”It's good that this is finally going to happen. We've waited a long time.”

With only 18 months separating them, the two oldest Feldhaus boys were good friends, most of the time. ”People would say they'd see us walking to school and we'd be fighting on one block and laughing in the next block,” Larry reminisced yesterday, a photo of his uniformed brother in his lap.

”The last time I saw him was August of 1966. He had flown his plane into Dobbins Air Force Base outside of Atlanta, and I met him there,” Larry said, a solemn look on his face.

”He wanted to know if I would be executor of his will.”

Just in case something happened over there.

Jack Feldhaus didn't have to go to Vietnam. He had been a Navy pilot for several years and was an aviation instructor in Corpus Christi, Texas, where he could have safely served out his Navy tenure and, perhaps, switched to a commercial airline after leaving.

”He never wanted to be on the sidelines. He always liked being in the thick of things,” said Jimmy Moore, a high school friend who also still lives in Lawrenceburg. Moore was one of five friends, including Jack, who were inseparable during their high school years.

”The last time I saw him he said he wanted to go to Vietnam. He was a career man and wanted to make rank,” said former Lawrenceburg City Commissioner Billy Helton, another of the group of five.

In reality, he was promoted. During the period when the downed pilot was MIA, he was promoted to commander.

Jack Feldhaus perished while returning to the USS Oriskany after a bombing mission over North Vietnam.

”The reports state that he still had some bombs and he dipped down below cloud cover to attack some trucks. He radioed another plane that stayed up above that he had been hit. That pilot said that he saw evidence of a crash, smoke and fire,” Larry
Feldhaus said.

Late on that early fall night, a Navy officer arrived in Lawrenceburg to inform the pilot's parents.

The lieutenant's 7-year-old kid sister answered the door.

”I remember it vividly,” said Mary Ann Sanders, now a math teacher at a junior high school in Katy, Texas, near Houston.

”Him being missing was a big focus all the time I was growing up. Whenever there would be POWs on the television, the Navy would call us to see if we saw him. Then after he was declared dead, we always waited for them to make positive identification,” Sanders said in a telephone interview.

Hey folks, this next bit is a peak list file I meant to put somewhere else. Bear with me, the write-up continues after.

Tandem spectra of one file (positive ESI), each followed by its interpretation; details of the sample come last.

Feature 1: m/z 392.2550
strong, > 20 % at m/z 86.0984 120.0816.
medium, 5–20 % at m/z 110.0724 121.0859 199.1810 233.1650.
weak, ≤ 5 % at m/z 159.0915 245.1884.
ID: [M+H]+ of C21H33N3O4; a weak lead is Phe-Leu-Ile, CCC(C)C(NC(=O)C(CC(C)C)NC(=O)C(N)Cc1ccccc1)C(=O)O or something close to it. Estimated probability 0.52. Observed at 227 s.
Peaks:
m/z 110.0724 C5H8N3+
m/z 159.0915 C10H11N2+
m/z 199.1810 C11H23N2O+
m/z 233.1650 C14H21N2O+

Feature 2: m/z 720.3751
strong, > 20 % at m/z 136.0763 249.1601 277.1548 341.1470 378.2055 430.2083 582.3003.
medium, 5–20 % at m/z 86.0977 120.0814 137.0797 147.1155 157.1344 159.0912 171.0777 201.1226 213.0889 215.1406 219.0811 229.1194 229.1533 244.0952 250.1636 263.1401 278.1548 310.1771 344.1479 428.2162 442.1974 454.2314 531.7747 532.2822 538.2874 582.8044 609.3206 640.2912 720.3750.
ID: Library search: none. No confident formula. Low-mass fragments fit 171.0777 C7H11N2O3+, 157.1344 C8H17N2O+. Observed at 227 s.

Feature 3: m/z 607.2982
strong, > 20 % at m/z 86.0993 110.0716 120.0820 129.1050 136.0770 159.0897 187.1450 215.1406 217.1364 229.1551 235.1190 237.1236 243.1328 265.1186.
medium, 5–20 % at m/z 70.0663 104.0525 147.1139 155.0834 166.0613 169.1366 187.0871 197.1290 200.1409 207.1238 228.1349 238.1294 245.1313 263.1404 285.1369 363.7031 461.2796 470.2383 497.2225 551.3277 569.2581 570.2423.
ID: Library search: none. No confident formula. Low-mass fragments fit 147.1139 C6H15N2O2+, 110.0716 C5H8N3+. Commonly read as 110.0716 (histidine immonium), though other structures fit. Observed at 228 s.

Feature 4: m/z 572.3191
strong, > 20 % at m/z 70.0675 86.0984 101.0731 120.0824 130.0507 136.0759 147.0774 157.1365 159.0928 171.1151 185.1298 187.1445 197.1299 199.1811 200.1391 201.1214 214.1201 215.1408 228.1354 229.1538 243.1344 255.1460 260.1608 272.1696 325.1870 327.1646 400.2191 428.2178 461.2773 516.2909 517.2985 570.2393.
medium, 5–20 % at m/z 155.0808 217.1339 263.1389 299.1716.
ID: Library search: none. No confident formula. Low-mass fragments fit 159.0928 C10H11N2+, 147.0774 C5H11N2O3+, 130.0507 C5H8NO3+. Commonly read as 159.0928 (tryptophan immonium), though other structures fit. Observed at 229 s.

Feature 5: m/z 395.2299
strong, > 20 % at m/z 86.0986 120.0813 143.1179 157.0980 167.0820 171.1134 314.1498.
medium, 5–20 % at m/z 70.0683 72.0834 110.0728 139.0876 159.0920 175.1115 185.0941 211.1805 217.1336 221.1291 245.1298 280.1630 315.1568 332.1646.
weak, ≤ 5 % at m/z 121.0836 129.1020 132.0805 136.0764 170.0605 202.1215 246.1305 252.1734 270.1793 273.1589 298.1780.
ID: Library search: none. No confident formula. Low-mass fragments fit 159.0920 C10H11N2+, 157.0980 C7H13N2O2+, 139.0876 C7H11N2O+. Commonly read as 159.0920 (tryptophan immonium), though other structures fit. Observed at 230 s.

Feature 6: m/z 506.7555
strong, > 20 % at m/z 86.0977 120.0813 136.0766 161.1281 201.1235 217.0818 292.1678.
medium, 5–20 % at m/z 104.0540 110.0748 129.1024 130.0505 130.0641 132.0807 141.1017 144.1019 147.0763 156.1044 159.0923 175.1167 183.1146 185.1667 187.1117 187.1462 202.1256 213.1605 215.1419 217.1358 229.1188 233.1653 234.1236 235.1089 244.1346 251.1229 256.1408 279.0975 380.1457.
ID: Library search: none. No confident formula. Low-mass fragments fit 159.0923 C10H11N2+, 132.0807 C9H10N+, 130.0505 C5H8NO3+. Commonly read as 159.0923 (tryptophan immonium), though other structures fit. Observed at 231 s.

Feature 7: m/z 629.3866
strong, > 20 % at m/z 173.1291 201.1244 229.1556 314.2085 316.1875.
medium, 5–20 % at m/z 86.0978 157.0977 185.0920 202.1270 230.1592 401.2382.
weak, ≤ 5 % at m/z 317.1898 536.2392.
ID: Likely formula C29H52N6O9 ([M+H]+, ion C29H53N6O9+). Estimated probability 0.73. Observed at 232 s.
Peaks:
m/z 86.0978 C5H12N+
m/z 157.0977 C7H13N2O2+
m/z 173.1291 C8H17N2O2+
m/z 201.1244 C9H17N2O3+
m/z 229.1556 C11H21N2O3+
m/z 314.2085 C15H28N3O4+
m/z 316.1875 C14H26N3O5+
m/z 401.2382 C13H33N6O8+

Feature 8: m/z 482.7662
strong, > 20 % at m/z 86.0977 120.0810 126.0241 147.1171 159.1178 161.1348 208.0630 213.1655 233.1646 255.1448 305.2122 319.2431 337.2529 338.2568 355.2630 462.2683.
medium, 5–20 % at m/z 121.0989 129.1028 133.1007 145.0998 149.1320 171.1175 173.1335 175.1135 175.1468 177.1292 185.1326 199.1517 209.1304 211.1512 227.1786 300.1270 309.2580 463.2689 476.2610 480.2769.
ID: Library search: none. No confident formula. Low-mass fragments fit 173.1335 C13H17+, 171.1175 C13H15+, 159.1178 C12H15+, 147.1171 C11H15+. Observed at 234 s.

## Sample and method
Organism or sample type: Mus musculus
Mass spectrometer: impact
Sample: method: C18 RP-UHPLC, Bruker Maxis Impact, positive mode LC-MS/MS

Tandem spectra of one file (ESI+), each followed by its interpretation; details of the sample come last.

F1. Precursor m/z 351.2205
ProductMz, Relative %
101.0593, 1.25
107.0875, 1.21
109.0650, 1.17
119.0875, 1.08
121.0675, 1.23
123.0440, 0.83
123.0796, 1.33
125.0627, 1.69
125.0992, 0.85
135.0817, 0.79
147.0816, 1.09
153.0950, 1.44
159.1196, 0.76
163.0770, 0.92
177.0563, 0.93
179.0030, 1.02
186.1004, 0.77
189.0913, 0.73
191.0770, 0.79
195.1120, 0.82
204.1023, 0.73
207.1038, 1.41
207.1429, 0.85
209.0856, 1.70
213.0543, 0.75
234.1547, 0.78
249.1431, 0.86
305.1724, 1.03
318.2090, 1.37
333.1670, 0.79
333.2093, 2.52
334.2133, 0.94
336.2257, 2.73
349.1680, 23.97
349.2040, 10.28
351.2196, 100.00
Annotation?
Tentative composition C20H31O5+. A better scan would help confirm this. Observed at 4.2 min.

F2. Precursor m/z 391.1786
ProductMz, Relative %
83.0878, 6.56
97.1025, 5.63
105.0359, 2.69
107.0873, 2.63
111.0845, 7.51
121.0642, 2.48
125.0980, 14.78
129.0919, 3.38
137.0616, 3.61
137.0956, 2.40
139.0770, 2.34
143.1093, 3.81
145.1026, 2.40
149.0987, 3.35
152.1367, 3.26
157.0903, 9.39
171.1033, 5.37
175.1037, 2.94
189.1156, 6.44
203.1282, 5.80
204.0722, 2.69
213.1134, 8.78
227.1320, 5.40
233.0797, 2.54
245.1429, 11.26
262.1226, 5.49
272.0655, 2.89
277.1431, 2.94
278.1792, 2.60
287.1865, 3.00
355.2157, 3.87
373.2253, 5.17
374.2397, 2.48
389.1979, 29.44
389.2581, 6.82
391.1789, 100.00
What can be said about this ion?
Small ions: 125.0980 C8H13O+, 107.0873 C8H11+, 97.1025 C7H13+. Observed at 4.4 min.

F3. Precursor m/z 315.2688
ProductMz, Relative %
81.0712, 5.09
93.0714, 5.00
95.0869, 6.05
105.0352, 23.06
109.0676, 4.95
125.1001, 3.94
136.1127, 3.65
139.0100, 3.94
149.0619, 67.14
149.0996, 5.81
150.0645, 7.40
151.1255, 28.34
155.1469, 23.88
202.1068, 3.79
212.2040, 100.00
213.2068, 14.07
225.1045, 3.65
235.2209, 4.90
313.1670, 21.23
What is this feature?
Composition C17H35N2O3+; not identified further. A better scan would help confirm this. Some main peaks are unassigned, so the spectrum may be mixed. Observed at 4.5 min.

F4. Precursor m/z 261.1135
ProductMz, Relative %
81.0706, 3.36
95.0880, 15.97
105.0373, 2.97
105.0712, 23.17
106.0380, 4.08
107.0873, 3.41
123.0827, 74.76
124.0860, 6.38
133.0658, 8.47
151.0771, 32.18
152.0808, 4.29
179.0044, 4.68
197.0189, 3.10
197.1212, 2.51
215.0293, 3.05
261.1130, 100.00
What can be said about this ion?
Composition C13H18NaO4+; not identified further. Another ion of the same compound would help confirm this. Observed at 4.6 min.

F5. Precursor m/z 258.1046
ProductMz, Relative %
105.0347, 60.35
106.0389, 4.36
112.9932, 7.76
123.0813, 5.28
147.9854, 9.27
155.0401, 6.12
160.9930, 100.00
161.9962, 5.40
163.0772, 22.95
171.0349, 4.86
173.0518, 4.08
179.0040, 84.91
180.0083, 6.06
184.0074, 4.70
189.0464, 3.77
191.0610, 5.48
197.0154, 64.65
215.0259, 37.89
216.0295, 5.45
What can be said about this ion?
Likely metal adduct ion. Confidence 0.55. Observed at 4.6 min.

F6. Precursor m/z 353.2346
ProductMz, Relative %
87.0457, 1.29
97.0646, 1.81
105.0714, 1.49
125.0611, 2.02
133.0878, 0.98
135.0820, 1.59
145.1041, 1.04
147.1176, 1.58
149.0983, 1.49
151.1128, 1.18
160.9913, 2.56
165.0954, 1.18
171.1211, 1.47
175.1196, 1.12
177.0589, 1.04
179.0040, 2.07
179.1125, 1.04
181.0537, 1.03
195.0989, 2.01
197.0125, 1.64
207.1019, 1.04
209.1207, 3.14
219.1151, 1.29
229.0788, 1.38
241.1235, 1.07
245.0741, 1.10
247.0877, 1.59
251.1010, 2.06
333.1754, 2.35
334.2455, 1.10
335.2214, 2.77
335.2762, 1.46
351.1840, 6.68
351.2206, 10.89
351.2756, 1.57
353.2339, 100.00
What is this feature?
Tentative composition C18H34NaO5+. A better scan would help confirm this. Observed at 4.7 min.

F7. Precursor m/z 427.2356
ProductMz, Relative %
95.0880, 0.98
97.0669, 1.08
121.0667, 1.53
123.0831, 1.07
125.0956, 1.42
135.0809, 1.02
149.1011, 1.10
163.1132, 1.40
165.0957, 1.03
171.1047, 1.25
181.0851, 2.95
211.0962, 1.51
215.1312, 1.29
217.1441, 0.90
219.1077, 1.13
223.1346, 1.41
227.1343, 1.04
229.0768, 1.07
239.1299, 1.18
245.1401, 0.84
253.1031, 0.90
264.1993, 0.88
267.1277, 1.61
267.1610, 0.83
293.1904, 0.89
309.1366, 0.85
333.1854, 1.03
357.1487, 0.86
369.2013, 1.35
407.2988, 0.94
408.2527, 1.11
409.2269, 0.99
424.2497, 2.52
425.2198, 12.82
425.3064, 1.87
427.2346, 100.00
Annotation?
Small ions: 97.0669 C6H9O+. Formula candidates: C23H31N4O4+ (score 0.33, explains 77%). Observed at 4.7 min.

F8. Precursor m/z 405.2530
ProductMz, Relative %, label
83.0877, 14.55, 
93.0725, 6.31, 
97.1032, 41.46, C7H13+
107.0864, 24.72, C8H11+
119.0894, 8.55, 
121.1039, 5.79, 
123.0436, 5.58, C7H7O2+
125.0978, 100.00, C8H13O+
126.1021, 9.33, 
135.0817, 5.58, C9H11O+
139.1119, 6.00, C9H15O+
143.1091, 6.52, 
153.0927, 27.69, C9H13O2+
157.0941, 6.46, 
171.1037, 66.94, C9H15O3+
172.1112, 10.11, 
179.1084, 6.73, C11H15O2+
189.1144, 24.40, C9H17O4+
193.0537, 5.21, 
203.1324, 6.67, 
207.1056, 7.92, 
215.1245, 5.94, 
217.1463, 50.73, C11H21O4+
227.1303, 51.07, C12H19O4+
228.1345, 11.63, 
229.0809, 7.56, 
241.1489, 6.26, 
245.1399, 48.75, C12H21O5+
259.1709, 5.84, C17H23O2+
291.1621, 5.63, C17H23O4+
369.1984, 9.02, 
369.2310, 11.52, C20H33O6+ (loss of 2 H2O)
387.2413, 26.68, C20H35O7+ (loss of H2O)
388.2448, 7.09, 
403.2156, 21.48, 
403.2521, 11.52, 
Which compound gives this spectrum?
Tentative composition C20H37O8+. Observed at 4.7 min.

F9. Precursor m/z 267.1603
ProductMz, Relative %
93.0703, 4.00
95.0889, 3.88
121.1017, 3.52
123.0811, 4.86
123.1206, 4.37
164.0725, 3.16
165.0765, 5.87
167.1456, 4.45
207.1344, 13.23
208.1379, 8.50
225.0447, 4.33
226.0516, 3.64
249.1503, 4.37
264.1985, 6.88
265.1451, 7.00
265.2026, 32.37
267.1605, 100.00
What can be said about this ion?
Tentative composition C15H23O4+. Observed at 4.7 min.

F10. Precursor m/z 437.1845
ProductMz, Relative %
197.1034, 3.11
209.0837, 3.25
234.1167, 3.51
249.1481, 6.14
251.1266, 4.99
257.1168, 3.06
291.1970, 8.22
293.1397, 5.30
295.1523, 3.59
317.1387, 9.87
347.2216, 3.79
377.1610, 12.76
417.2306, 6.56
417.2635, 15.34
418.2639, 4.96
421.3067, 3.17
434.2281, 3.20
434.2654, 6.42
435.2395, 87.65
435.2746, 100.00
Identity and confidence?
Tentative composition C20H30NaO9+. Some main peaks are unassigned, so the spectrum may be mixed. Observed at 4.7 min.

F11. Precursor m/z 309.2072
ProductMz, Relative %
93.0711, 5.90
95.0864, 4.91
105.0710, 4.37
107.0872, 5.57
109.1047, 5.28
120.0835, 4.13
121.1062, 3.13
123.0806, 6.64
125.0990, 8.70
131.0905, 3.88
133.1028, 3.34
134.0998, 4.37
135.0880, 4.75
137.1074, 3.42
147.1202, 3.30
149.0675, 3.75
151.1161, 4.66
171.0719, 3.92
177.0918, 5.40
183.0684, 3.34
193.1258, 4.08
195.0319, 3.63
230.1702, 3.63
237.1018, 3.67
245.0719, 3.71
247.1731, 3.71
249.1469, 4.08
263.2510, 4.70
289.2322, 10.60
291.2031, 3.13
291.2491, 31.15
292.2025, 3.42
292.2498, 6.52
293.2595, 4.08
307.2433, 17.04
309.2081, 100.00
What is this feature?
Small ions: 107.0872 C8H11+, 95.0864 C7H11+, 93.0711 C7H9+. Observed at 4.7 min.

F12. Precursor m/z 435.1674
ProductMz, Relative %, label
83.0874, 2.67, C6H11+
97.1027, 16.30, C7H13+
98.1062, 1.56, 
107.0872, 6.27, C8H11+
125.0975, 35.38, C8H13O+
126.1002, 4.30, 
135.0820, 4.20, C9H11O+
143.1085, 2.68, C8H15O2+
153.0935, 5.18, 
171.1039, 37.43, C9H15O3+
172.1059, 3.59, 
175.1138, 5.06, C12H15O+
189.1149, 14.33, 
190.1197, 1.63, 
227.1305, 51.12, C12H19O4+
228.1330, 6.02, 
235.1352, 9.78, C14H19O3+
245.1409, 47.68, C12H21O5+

”My mother always wanted to know that he had been brought back.”

Margaret Feldhaus died in May, just days after the report on the DNA match was completed. The Navy did not compile all of its findings until last month, 35 years after the Lawrenceburg man's plane crashed on the other side of the globe.

“It really would have been nice for her to know, but she knows now,” Sanders said. ”I'm very sure about that.”

Wednesday, 11/21/01

Tennessee hero from another war finally laid to rest


WASHINGTON — Three Navy fighter jets thundering over the burial ceremony for John Anthony Feldhaus at Arlington National Cemetery yesterday were a far cry from the single-engine, propeller-driven bomber the late Navy pilot was flying when he was shot down over North Vietnam in 1966.

But 40 of Feldhaus' relatives — including all four of his children — and friends attending his funeral with full military honors at the nation's premier military cemetery appreciated the sentiment.

“It was exceptional — the best thing they could have done,” said Jeff Feldhaus of Houston, one of John Feldhaus' sons. ”He got everything he deserved.”

John Feldhaus of Lawrenceburg had just turned 28 when his A-1H Skyraider was hit by enemy fire over Thanh Hoa province as he was returning from a bombing mission. The military listed him as missing in action and promoted him to Commander before declaring him dead after about a decade.

His body remained in the 20-foot crater from the crash until it was recovered 35 years later, and his siblings and children were told earlier this year that DNA testing had positively identified the remains as the naval aviator.

Feldhaus was the second Tennessean to be buried in Arlington National Cemetery in less than two months. Lieutenant Commander Otis Vincent Tolbert, a Navy  intelligence officer born in Millington, near Memphis, and killed in the September 11 attack on the Pentagon, was buried September 27, 2001.

Pamela Smith of Houston, the oldest of John Feldhaus' children, was 8 years old when her father was shot down. She said the funeral ”brought back the loss.” She and her siblings already are older than her father was at his death.